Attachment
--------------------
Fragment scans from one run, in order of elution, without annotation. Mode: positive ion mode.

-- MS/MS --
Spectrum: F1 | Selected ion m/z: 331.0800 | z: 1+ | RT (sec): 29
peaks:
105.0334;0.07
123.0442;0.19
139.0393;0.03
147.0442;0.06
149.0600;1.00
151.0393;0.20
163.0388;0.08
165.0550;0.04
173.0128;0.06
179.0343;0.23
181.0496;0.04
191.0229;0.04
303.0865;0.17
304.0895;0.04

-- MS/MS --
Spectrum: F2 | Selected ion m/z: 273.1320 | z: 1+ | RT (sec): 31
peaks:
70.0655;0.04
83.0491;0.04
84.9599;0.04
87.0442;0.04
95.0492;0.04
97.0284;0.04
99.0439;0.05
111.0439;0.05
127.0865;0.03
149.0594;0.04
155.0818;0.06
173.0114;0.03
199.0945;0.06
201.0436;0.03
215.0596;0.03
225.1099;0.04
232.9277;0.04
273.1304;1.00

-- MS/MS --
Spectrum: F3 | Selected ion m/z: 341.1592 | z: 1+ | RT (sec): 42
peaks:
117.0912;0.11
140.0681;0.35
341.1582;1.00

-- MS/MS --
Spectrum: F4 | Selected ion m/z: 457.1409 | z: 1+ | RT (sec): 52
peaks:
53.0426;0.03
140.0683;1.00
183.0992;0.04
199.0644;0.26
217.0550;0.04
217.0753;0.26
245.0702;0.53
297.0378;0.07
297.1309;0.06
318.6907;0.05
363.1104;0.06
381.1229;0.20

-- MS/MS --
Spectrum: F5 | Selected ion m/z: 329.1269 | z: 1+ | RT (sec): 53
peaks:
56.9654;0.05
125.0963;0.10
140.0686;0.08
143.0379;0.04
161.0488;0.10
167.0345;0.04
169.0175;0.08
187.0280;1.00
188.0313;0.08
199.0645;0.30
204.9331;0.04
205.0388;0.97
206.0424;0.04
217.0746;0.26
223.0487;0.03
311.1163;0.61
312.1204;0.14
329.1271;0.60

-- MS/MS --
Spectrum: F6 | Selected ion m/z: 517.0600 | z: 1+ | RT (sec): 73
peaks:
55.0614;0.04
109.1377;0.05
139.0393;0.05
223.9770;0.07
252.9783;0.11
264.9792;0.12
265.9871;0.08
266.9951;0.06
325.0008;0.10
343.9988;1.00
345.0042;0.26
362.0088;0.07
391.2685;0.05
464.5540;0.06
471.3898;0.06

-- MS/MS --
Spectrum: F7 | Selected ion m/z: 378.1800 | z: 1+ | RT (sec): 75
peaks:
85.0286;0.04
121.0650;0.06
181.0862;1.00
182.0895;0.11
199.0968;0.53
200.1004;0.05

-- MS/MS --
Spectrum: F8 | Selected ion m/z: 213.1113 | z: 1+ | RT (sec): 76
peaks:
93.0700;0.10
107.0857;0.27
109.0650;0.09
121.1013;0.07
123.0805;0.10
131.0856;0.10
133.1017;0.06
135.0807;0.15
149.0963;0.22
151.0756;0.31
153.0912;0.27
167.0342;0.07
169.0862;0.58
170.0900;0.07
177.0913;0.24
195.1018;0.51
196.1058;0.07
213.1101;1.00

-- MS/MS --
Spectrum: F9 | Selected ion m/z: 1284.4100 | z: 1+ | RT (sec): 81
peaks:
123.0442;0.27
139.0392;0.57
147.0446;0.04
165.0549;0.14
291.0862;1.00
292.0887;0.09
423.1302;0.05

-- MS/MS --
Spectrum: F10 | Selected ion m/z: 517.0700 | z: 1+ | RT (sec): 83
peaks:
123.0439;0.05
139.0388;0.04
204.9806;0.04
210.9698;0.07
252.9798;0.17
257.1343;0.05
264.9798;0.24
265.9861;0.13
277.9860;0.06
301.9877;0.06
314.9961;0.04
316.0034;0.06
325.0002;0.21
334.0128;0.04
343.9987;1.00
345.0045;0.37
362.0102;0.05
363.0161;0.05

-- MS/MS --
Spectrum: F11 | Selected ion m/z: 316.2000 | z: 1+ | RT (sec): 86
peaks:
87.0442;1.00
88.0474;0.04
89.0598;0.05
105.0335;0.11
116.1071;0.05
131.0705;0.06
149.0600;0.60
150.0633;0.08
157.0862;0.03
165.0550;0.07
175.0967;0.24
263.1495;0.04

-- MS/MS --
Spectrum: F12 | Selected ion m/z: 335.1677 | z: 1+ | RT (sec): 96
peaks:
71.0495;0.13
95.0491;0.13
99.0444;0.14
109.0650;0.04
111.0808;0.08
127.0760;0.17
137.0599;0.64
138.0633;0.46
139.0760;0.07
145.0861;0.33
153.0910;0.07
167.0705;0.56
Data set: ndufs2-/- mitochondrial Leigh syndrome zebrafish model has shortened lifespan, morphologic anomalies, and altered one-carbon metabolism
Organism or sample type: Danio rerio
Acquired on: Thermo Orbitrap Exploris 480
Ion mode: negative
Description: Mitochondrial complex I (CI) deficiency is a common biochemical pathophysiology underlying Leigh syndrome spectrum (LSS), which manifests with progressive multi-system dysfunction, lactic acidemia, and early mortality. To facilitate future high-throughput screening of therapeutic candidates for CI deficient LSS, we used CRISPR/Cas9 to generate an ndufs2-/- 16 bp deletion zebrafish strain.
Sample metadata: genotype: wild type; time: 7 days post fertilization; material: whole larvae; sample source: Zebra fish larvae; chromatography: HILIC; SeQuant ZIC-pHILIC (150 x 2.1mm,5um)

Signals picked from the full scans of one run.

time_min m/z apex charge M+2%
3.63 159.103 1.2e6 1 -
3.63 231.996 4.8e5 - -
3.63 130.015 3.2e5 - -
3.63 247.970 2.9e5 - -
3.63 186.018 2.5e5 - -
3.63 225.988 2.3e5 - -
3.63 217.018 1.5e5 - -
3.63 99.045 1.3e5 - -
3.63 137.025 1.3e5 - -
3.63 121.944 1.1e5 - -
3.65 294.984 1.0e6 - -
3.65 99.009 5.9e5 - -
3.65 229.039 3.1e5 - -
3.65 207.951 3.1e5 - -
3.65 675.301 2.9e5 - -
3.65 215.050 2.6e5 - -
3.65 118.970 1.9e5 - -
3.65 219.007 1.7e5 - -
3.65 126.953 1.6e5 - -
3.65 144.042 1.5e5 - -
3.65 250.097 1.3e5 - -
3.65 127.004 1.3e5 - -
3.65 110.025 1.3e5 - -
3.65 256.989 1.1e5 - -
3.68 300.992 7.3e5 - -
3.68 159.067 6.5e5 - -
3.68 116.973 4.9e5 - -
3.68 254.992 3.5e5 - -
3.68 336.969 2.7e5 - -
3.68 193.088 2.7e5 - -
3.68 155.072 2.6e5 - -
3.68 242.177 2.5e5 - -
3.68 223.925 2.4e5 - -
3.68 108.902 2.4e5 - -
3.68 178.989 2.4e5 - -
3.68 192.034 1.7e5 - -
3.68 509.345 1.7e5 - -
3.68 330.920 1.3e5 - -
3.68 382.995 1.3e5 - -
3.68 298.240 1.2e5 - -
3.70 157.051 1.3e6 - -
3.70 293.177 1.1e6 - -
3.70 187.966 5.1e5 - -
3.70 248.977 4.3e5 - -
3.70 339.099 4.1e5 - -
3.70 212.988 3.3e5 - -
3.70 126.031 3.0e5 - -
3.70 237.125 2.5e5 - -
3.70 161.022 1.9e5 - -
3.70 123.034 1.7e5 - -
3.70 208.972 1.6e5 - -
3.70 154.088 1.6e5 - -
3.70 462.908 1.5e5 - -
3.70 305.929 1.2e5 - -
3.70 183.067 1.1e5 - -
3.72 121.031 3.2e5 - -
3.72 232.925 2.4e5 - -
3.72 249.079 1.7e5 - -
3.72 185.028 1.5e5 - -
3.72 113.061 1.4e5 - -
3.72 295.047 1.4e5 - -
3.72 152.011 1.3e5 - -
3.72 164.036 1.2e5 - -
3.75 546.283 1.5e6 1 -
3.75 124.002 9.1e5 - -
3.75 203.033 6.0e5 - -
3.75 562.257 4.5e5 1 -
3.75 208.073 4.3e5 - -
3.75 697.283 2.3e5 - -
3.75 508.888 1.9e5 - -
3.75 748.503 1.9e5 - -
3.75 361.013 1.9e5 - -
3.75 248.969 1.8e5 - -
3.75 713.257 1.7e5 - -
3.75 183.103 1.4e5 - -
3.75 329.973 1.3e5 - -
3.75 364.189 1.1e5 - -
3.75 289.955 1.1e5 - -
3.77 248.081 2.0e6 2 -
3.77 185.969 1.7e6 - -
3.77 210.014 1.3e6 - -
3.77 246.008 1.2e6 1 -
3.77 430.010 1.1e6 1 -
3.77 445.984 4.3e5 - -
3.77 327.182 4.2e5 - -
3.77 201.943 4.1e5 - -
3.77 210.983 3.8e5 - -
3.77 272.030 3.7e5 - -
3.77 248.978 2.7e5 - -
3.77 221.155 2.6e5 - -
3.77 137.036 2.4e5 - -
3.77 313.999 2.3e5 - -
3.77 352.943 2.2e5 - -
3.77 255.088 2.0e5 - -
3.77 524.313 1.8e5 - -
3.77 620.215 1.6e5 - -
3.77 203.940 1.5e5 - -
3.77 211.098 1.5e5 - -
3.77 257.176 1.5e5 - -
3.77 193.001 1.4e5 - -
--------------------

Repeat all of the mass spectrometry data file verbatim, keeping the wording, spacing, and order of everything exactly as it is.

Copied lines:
Fragment scans from one run, in order of elution, without annotation. Mode: positive ion mode.

-- MS/MS --
Spectrum: F1 | Selected ion m/z: 331.0800 | z: 1+ | RT (sec): 29
peaks:
105.0334;0.07
123.0442;0.19
139.0393;0.03
147.0442;0.06
149.0600;1.00
151.0393;0.20
163.0388;0.08
165.0550;0.04
173.0128;0.06
179.0343;0.23
181.0496;0.04
191.0229;0.04
303.0865;0.17
304.0895;0.04

-- MS/MS --
Spectrum: F2 | Selected ion m/z: 273.1320 | z: 1+ | RT (sec): 31
peaks:
70.0655;0.04
83.0491;0.04
84.9599;0.04
87.0442;0.04
95.0492;0.04
97.0284;0.04
99.0439;0.05
111.0439;0.05
127.0865;0.03
149.0594;0.04
155.0818;0.06
173.0114;0.03
199.0945;0.06
201.0436;0.03
215.0596;0.03
225.1099;0.04
232.9277;0.04
273.1304;1.00

-- MS/MS --
Spectrum: F3 | Selected ion m/z: 341.1592 | z: 1+ | RT (sec): 42
peaks:
117.0912;0.11
140.0681;0.35
341.1582;1.00

-- MS/MS --
Spectrum: F4 | Selected ion m/z: 457.1409 | z: 1+ | RT (sec): 52
peaks:
53.0426;0.03
140.0683;1.00
183.0992;0.04
199.0644;0.26
217.0550;0.04
217.0753;0.26
245.0702;0.53
297.0378;0.07
297.1309;0.06
318.6907;0.05
363.1104;0.06
381.1229;0.20

-- MS/MS --
Spectrum: F5 | Selected ion m/z: 329.1269 | z: 1+ | RT (sec): 53
peaks:
56.9654;0.05
125.0963;0.10
140.0686;0.08
143.0379;0.04
161.0488;0.10
167.0345;0.04
169.0175;0.08
187.0280;1.00
188.0313;0.08
199.0645;0.30
204.9331;0.04
205.0388;0.97
206.0424;0.04
217.0746;0.26
223.0487;0.03
311.1163;0.61
312.1204;0.14
329.1271;0.60

-- MS/MS --
Spectrum: F6 | Selected ion m/z: 517.0600 | z: 1+ | RT (sec): 73
peaks:
55.0614;0.04
109.1377;0.05
139.0393;0.05
223.9770;0.07
252.9783;0.11
264.9792;0.12
265.9871;0.08
266.9951;0.06
325.0008;0.10
343.9988;1.00
345.0042;0.26
362.0088;0.07
391.2685;0.05
464.5540;0.06
471.3898;0.06

-- MS/MS --
Spectrum: F7 | Selected ion m/z: 378.1800 | z: 1+ | RT (sec): 75
peaks:
85.0286;0.04
121.0650;0.06
181.0862;1.00
182.0895;0.11
199.0968;0.53
200.1004;0.05

-- MS/MS --
Spectrum: F8 | Selected ion m/z: 213.1113 | z: 1+ | RT (sec): 76
peaks:
93.0700;0.10
107.0857;0.27
109.0650;0.09
121.1013;0.07
123.0805;0.10
131.0856;0.10
133.1017;0.06
135.0807;0.15
149.0963;0.22
151.0756;0.31
153.0912;0.27
167.0342;0.07
169.0862;0.58
170.0900;0.07
177.0913;0.24
195.1018;0.51
196.1058;0.07
213.1101;1.00

-- MS/MS --
Spectrum: F9 | Selected ion m/z: 1284.4100 | z: 1+ | RT (sec): 81
peaks:
123.0442;0.27
139.0392;0.57
147.0446;0.04
165.0549;0.14
291.0862;1.00
292.0887;0.09
423.1302;0.05

-- MS/MS --
Spectrum: F10 | Selected ion m/z: 517.0700 | z: 1+ | RT (sec): 83
peaks:
123.0439;0.05
139.0388;0.04
204.9806;0.04
210.9698;0.07
252.9798;0.17
257.1343;0.05
264.9798;0.24
265.9861;0.13
277.9860;0.06
301.9877;0.06
314.9961;0.04
316.0034;0.06
325.0002;0.21
334.0128;0.04
343.9987;1.00
345.0045;0.37
362.0102;0.05
363.0161;0.05

-- MS/MS --
Spectrum: F11 | Selected ion m/z: 316.2000 | z: 1+ | RT (sec): 86
peaks:
87.0442;1.00
88.0474;0.04
89.0598;0.05
105.0335;0.11
116.1071;0.05
131.0705;0.06
149.0600;0.60
150.0633;0.08
157.0862;0.03
165.0550;0.07
175.0967;0.24
263.1495;0.04

-- MS/MS --
Spectrum: F12 | Selected ion m/z: 335.1677 | z: 1+ | RT (sec): 96
peaks:
71.0495;0.13
95.0491;0.13
99.0444;0.14
109.0650;0.04
111.0808;0.08
127.0760;0.17
137.0599;0.64
138.0633;0.46
139.0760;0.07
145.0861;0.33
153.0910;0.07
167.0705;0.56
Data set: ndufs2-/- mitochondrial Leigh syndrome zebrafish model has shortened lifespan, morphologic anomalies, and altered one-carbon metabolism
Organism or sample type: Danio rerio
Acquired on: Thermo Orbitrap Exploris 480
Ion mode: negative
Description: Mitochondrial complex I (CI) deficiency is a common biochemical pathophysiology underlying Leigh syndrome spectrum (LSS), which manifests with progressive multi-system dysfunction, lactic acidemia, and early mortality. To facilitate future high-throughput screening of therapeutic candidates for CI deficient LSS, we used CRISPR/Cas9 to generate an ndufs2-/- 16 bp deletion zebrafish strain.
Sample metadata: genotype: wild type; time: 7 days post fertilization; material: whole larvae; sample source: Zebra fish larvae; chromatography: HILIC; SeQuant ZIC-pHILIC (150 x 2.1mm,5um)

Signals picked from the full scans of one run.

time_min m/z apex charge M+2%
3.63 159.103 1.2e6 1 -
3.63 231.996 4.8e5 - -
3.63 130.015 3.2e5 - -
3.63 247.970 2.9e5 - -
3.63 186.018 2.5e5 - -
3.63 225.988 2.3e5 - -
3.63 217.018 1.5e5 - -
3.63 99.045 1.3e5 - -
3.63 137.025 1.3e5 - -
3.63 121.944 1.1e5 - -
3.65 294.984 1.0e6 - -
3.65 99.009 5.9e5 - -
3.65 229.039 3.1e5 - -
3.65 207.951 3.1e5 - -
3.65 675.301 2.9e5 - -
3.65 215.050 2.6e5 - -
3.65 118.970 1.9e5 - -
3.65 219.007 1.7e5 - -
3.65 126.953 1.6e5 - -
3.65 144.042 1.5e5 - -
3.65 250.097 1.3e5 - -
3.65 127.004 1.3e5 - -
3.65 110.025 1.3e5 - -
3.65 256.989 1.1e5 - -
3.68 300.992 7.3e5 - -
3.68 159.067 6.5e5 - -
3.68 116.973 4.9e5 - -
3.68 254.992 3.5e5 - -
3.68 336.969 2.7e5 - -
3.68 193.088 2.7e5 - -
3.68 155.072 2.6e5 - -
3.68 242.177 2.5e5 - -
3.68 223.925 2.4e5 - -
3.68 108.902 2.4e5 - -
3.68 178.989 2.4e5 - -
3.68 192.034 1.7e5 - -
3.68 509.345 1.7e5 - -
3.68 330.920 1.3e5 - -
3.68 382.995 1.3e5 - -
3.68 298.240 1.2e5 - -
3.70 157.051 1.3e6 - -
3.70 293.177 1.1e6 - -
3.70 187.966 5.1e5 - -
3.70 248.977 4.3e5 - -
3.70 339.099 4.1e5 - -
3.70 212.988 3.3e5 - -
3.70 126.031 3.0e5 - -
3.70 237.125 2.5e5 - -
3.70 161.022 1.9e5 - -
3.70 123.034 1.7e5 - -
3.70 208.972 1.6e5 - -
3.70 154.088 1.6e5 - -
3.70 462.908 1.5e5 - -
3.70 305.929 1.2e5 - -
3.70 183.067 1.1e5 - -
3.72 121.031 3.2e5 - -
3.72 232.925 2.4e5 - -
3.72 249.079 1.7e5 - -
3.72 185.028 1.5e5 - -
3.72 113.061 1.4e5 - -
3.72 295.047 1.4e5 - -
3.72 152.011 1.3e5 - -
3.72 164.036 1.2e5 - -
3.75 546.283 1.5e6 1 -
3.75 124.002 9.1e5 - -
3.75 203.033 6.0e5 - -
3.75 562.257 4.5e5 1 -
3.75 208.073 4.3e5 - -
3.75 697.283 2.3e5 - -
3.75 508.888 1.9e5 - -
3.75 748.503 1.9e5 - -
3.75 361.013 1.9e5 - -
3.75 248.969 1.8e5 - -
3.75 713.257 1.7e5 - -
3.75 183.103 1.4e5 - -
3.75 329.973 1.3e5 - -
3.75 364.189 1.1e5 - -
3.75 289.955 1.1e5 - -
3.77 248.081 2.0e6 2 -
3.77 185.969 1.7e6 - -
3.77 210.014 1.3e6 - -
3.77 246.008 1.2e6 1 -
3.77 430.010 1.1e6 1 -
3.77 445.984 4.3e5 - -
3.77 327.182 4.2e5 - -
3.77 201.943 4.1e5 - -
3.77 210.983 3.8e5 - -
3.77 272.030 3.7e5 - -
3.77 248.978 2.7e5 - -
3.77 221.155 2.6e5 - -
3.77 137.036 2.4e5 - -
3.77 313.999 2.3e5 - -
3.77 352.943 2.2e5 - -
3.77 255.088 2.0e5 - -
3.77 524.313 1.8e5 - -
3.77 620.215 1.6e5 - -
3.77 203.940 1.5e5 - -
3.77 211.098 1.5e5 - -
3.77 257.176 1.5e5 - -
3.77 193.001 1.4e5 - -